He also said the US Dept. of Veterans Affairs is also deploying iPads to dozens of providers to help doctors and patient interact better. And in the education space, iPad has more than a 95 percent share of the US education tablet market.

98 percent of the Fortune 500 companies are using iPad in the enterprise, according to Cook, and about 91 percent of the tablet activations in the enterprise were iPad. 

Cook followed up in later comments, saying in the education market it was about penetration. "Student achievement is higher with iPad in the classroom than without it," he said. 

"Many of the apps are key proprietary apps for their business, and they're more productive as a result," Cook said. "We have to focus on deeper, broader penetration in the enterprise," he added.

On China growth

Cook trumpeted Apple's growth in China. He said the company saw all-time record growth in China, with iPhone sales up by 28 percent.

He said these beat all IDC estimates for the wider market. He noted that in China, 69 percent of first-time buyers bought the lower-cost iPhone 5c, and 62 percent switched from Android. With $19 billion of revenue from greater China, that makes the country its fastest-growing region — not least thanks to the fact Apple was able to score a deal with China Mobile, the world's largest cell carrier.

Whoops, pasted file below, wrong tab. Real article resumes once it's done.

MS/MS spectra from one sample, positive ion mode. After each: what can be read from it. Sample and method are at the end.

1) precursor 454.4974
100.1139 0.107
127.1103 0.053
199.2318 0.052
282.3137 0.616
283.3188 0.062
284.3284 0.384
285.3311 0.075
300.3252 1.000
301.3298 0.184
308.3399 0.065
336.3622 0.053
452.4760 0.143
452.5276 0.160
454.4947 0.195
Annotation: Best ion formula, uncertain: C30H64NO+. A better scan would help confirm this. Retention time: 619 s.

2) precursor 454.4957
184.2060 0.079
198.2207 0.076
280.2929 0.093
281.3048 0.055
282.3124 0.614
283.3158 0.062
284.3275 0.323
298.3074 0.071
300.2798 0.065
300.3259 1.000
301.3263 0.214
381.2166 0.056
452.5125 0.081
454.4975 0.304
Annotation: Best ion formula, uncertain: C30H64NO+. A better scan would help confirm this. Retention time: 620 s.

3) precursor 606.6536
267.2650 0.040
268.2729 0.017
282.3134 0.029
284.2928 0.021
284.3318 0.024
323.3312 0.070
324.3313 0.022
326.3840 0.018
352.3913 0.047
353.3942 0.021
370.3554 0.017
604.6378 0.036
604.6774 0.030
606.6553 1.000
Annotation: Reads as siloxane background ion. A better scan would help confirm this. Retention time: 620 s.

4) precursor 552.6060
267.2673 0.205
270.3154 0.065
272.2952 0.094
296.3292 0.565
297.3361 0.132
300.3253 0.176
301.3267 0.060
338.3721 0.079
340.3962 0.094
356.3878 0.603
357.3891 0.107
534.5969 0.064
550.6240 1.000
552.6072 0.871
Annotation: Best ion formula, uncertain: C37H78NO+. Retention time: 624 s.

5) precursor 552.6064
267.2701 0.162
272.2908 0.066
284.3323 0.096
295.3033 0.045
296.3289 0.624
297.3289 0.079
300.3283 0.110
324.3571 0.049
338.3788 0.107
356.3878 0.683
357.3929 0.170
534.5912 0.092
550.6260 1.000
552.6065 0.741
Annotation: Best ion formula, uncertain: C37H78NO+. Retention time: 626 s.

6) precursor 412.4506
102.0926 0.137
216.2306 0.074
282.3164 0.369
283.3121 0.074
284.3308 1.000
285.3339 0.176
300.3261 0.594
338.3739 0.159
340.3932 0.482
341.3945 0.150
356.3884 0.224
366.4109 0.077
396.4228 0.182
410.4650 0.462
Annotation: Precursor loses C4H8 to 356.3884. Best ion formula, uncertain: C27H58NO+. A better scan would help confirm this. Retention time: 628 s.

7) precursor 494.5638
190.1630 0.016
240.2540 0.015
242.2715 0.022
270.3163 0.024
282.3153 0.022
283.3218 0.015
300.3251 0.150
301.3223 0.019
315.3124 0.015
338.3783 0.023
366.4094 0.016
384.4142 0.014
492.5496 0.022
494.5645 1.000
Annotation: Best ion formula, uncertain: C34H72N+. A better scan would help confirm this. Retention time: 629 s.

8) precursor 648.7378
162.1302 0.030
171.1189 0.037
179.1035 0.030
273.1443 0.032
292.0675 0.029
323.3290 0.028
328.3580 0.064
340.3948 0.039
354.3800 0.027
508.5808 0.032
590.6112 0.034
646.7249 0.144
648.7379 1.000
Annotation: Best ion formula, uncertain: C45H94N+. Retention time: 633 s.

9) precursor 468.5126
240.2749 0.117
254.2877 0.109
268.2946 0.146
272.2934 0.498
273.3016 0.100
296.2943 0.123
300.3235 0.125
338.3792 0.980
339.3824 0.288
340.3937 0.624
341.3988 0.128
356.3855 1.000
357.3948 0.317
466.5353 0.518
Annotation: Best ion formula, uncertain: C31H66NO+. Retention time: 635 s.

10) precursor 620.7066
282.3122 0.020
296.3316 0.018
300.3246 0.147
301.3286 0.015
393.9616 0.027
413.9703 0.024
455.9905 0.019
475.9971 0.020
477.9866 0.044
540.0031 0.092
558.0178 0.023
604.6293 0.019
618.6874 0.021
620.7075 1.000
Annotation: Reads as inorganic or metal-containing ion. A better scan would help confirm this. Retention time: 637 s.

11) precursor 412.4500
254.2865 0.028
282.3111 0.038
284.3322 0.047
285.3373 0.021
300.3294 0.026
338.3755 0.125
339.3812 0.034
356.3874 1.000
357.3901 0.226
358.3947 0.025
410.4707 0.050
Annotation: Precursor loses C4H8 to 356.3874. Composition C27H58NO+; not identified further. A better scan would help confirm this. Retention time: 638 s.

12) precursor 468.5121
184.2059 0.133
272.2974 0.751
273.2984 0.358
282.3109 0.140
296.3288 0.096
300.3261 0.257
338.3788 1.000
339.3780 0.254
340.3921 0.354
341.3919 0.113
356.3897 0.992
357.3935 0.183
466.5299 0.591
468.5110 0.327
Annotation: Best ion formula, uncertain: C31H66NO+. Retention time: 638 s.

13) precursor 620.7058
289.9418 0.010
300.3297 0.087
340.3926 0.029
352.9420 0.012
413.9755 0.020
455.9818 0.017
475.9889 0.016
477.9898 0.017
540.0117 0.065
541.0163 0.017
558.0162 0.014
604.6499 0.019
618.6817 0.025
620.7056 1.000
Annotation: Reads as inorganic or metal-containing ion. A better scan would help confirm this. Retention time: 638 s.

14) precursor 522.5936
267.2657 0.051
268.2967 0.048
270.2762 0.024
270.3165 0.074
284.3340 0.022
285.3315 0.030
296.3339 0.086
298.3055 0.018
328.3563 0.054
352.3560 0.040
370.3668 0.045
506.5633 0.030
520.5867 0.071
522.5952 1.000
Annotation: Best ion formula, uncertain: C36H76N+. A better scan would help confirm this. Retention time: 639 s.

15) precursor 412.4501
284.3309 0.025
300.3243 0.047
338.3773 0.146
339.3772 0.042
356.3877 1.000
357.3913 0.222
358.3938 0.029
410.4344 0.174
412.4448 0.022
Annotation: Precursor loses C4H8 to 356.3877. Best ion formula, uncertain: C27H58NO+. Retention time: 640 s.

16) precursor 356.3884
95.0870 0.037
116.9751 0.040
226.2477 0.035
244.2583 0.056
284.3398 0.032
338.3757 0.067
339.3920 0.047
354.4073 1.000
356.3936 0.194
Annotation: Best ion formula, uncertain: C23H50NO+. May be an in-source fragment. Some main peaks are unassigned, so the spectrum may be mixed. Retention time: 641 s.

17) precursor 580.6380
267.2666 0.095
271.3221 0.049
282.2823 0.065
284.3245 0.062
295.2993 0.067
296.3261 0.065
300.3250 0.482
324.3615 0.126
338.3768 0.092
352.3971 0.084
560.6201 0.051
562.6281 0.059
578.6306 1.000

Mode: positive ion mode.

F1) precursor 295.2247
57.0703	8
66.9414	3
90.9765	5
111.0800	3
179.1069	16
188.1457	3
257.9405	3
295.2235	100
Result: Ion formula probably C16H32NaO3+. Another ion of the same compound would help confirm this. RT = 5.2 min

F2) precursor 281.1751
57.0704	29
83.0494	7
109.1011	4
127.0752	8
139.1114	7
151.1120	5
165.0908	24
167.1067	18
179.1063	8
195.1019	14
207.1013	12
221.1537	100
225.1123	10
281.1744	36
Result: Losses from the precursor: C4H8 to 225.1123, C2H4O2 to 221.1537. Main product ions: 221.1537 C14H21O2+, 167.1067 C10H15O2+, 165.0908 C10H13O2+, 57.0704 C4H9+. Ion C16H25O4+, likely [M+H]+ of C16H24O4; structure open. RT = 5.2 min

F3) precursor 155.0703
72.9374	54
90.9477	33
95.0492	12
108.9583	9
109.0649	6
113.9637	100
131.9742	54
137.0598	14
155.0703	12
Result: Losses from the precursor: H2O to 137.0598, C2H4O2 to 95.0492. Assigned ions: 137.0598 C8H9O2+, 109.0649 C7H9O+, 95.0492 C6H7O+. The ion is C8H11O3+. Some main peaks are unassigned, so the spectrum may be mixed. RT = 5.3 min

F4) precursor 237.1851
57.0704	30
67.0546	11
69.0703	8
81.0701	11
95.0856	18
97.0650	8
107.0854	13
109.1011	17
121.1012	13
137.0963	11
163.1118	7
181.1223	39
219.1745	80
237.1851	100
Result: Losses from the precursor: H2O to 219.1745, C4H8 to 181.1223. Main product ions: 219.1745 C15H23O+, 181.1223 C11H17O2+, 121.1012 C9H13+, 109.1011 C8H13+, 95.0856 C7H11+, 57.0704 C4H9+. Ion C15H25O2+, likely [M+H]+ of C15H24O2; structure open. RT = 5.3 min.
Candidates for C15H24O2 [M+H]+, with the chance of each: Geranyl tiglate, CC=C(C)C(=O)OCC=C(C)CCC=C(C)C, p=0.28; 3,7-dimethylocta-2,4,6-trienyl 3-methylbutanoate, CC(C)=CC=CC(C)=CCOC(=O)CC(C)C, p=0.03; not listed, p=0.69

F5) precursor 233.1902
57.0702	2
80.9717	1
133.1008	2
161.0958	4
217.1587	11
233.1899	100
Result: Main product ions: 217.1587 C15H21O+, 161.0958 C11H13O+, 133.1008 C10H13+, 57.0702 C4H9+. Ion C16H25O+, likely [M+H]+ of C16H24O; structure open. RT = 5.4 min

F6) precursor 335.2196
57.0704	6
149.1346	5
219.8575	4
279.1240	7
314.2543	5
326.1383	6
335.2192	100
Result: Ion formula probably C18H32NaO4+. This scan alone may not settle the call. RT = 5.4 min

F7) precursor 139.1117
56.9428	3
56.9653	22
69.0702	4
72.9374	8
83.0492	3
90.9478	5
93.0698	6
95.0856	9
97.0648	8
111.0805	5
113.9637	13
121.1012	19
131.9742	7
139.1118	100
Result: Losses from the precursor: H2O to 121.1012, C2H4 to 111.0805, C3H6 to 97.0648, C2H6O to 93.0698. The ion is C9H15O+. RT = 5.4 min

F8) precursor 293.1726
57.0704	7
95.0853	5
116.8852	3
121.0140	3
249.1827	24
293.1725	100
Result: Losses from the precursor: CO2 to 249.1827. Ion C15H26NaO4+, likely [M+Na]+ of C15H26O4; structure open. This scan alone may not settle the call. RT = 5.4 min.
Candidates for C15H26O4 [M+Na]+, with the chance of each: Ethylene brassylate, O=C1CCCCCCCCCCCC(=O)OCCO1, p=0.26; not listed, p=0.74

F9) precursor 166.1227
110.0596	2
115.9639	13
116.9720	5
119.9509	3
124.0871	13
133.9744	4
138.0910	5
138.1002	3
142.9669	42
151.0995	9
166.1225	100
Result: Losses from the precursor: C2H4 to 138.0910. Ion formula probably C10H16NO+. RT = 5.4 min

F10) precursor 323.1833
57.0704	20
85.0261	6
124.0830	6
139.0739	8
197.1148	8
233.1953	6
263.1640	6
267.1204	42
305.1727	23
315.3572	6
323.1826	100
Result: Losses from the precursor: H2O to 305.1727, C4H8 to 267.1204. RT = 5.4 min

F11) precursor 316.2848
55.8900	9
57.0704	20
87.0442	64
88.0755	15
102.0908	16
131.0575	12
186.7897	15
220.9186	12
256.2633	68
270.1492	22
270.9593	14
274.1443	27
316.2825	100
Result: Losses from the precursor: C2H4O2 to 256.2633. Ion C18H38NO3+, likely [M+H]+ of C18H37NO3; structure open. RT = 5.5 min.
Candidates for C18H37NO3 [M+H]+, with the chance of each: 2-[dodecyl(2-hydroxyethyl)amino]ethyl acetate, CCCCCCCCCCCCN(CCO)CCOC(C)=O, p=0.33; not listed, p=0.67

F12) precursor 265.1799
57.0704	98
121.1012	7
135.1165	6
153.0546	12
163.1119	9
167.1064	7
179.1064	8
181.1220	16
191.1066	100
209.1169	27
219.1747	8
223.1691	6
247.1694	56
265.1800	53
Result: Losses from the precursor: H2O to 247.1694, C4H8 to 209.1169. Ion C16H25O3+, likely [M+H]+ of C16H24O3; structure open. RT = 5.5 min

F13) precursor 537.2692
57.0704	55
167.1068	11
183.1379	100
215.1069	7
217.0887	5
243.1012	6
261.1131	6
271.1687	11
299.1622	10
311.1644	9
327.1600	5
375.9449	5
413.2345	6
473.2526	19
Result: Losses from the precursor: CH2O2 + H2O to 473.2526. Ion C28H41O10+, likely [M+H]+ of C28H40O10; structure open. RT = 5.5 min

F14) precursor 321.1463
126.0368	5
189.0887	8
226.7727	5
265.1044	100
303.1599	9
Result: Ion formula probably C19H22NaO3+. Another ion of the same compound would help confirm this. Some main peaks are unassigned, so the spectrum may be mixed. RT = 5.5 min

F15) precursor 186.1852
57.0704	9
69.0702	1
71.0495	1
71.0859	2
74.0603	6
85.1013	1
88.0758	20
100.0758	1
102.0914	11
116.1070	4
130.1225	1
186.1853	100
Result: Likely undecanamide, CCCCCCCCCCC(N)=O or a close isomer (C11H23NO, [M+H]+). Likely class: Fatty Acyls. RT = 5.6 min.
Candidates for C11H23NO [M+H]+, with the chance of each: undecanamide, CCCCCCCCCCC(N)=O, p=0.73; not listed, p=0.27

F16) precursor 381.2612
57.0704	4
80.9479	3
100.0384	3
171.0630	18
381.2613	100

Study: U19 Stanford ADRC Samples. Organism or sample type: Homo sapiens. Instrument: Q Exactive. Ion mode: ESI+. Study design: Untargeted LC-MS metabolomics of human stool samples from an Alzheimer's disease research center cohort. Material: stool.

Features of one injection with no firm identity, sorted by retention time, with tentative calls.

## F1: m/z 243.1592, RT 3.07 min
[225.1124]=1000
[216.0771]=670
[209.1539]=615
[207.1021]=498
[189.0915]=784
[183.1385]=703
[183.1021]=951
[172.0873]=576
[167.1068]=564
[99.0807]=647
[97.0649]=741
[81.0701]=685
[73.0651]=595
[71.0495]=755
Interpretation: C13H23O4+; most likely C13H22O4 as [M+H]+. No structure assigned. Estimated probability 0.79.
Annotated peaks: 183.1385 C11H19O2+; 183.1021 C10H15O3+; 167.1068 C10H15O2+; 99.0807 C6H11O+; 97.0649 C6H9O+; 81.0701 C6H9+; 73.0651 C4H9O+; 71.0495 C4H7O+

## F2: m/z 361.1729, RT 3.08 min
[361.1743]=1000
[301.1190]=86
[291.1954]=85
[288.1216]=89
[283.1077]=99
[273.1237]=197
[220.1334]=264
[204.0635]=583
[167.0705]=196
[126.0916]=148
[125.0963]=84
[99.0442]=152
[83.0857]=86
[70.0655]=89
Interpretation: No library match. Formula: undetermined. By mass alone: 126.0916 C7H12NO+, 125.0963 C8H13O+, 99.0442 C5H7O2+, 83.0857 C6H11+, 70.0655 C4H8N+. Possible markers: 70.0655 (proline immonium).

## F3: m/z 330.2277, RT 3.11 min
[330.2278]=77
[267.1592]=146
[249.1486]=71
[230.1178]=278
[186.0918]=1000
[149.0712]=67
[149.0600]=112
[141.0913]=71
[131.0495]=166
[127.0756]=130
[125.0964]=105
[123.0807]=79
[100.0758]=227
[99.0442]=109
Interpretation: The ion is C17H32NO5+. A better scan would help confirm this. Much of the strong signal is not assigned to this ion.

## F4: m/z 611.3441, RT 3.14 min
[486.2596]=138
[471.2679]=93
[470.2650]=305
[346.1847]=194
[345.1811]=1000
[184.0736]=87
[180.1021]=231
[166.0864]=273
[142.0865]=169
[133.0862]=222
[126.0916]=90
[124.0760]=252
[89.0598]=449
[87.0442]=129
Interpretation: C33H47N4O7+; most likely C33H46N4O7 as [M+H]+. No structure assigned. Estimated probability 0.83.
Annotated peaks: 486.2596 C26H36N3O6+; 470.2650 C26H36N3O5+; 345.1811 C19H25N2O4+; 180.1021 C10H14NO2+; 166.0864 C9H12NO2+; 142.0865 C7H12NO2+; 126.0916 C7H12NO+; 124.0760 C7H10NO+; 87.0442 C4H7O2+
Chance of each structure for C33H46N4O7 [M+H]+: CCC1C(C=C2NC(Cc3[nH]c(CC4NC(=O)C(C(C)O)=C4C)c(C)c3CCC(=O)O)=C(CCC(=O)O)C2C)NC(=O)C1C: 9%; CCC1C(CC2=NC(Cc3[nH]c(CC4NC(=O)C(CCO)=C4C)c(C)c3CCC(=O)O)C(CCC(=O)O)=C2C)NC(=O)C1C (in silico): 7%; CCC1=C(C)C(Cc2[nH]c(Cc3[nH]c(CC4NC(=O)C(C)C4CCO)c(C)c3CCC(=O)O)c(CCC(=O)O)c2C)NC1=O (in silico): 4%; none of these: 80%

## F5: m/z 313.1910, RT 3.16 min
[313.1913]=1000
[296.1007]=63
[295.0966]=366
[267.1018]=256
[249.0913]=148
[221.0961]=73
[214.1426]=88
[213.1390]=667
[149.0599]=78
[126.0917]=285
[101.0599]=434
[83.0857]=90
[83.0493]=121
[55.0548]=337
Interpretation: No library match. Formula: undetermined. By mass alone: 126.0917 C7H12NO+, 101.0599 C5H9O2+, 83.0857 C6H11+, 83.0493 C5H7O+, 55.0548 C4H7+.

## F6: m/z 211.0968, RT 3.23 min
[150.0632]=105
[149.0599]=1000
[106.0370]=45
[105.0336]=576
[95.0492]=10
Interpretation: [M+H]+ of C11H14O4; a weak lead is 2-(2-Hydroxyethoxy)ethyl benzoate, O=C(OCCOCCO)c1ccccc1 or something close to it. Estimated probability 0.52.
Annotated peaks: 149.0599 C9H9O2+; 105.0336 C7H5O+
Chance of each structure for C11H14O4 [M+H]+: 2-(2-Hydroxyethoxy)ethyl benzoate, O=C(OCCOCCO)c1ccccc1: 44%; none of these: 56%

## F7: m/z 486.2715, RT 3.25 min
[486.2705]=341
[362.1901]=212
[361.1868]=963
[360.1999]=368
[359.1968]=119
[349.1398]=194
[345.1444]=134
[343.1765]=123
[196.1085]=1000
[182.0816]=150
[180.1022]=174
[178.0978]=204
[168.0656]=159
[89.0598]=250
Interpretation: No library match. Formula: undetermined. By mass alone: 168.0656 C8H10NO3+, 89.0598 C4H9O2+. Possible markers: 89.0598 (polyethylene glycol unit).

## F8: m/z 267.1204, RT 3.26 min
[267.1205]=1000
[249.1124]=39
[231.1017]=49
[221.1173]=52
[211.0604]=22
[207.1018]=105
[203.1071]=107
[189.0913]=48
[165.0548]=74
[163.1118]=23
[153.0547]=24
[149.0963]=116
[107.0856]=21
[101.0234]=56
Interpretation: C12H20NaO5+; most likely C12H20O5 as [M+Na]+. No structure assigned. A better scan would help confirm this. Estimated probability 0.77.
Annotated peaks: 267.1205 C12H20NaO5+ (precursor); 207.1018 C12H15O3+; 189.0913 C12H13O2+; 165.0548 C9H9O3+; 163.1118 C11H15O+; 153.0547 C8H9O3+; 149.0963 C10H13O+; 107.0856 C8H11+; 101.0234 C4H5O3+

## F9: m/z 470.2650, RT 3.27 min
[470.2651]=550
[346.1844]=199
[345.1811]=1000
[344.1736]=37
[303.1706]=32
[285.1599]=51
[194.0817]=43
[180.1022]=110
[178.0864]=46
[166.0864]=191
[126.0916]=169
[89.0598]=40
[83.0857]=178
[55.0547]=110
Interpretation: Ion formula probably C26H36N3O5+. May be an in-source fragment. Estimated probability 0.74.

On the wider emerging markets

According to Maestri, the company saw all-time quarterly record sales in greater China, with more than 15.4 million iPhones in its China inventory. Sales of the iPhone in Japan were up by 50 percent year-over-year. Apple also established record sales in BRIC (Brazil, Russia, India, China) nations, and saw significant market share gains in Vietnam and Indonesia, among other high-population countries, with double-digit growth year-over-year.

On Microsoft's Office for iPad offering

Cook said that Apple customers had been benefited by Microsoft's introduction of Office for iPad. 

"Office is a key franchise for enterprise customers," Cook said, "and having it on iPad is good. We wholeheartedly welcome Microsoft to the App Store, and customers are responding very positively."

He did say that if it were done earlier, "it would've been better for Microsoft, frankly," noting that many competitors had already brought products to its tablet — including Apple with its own iWork suite. Nevertheless, Office for iPad has further helped get more iPads into the enterprise, he added.

On looking ahead to new products

Cook didn't specifically address or mention anything about a smartwatch or any wearable device — let alone the long-standing rumors about an Apple television set. But Cook did hint that while Apple isn't first, it tries to be the best.

"We didn't ship the first MP3 player, nor the first smartphone, nor the first tablet," Cook said. "Arguably, we shipped the first successful MP3 player, smartphone, and tablet," Cook said. He noted at the company's fourth-quarter earnings in October that 2014 would see a number of product and service changes.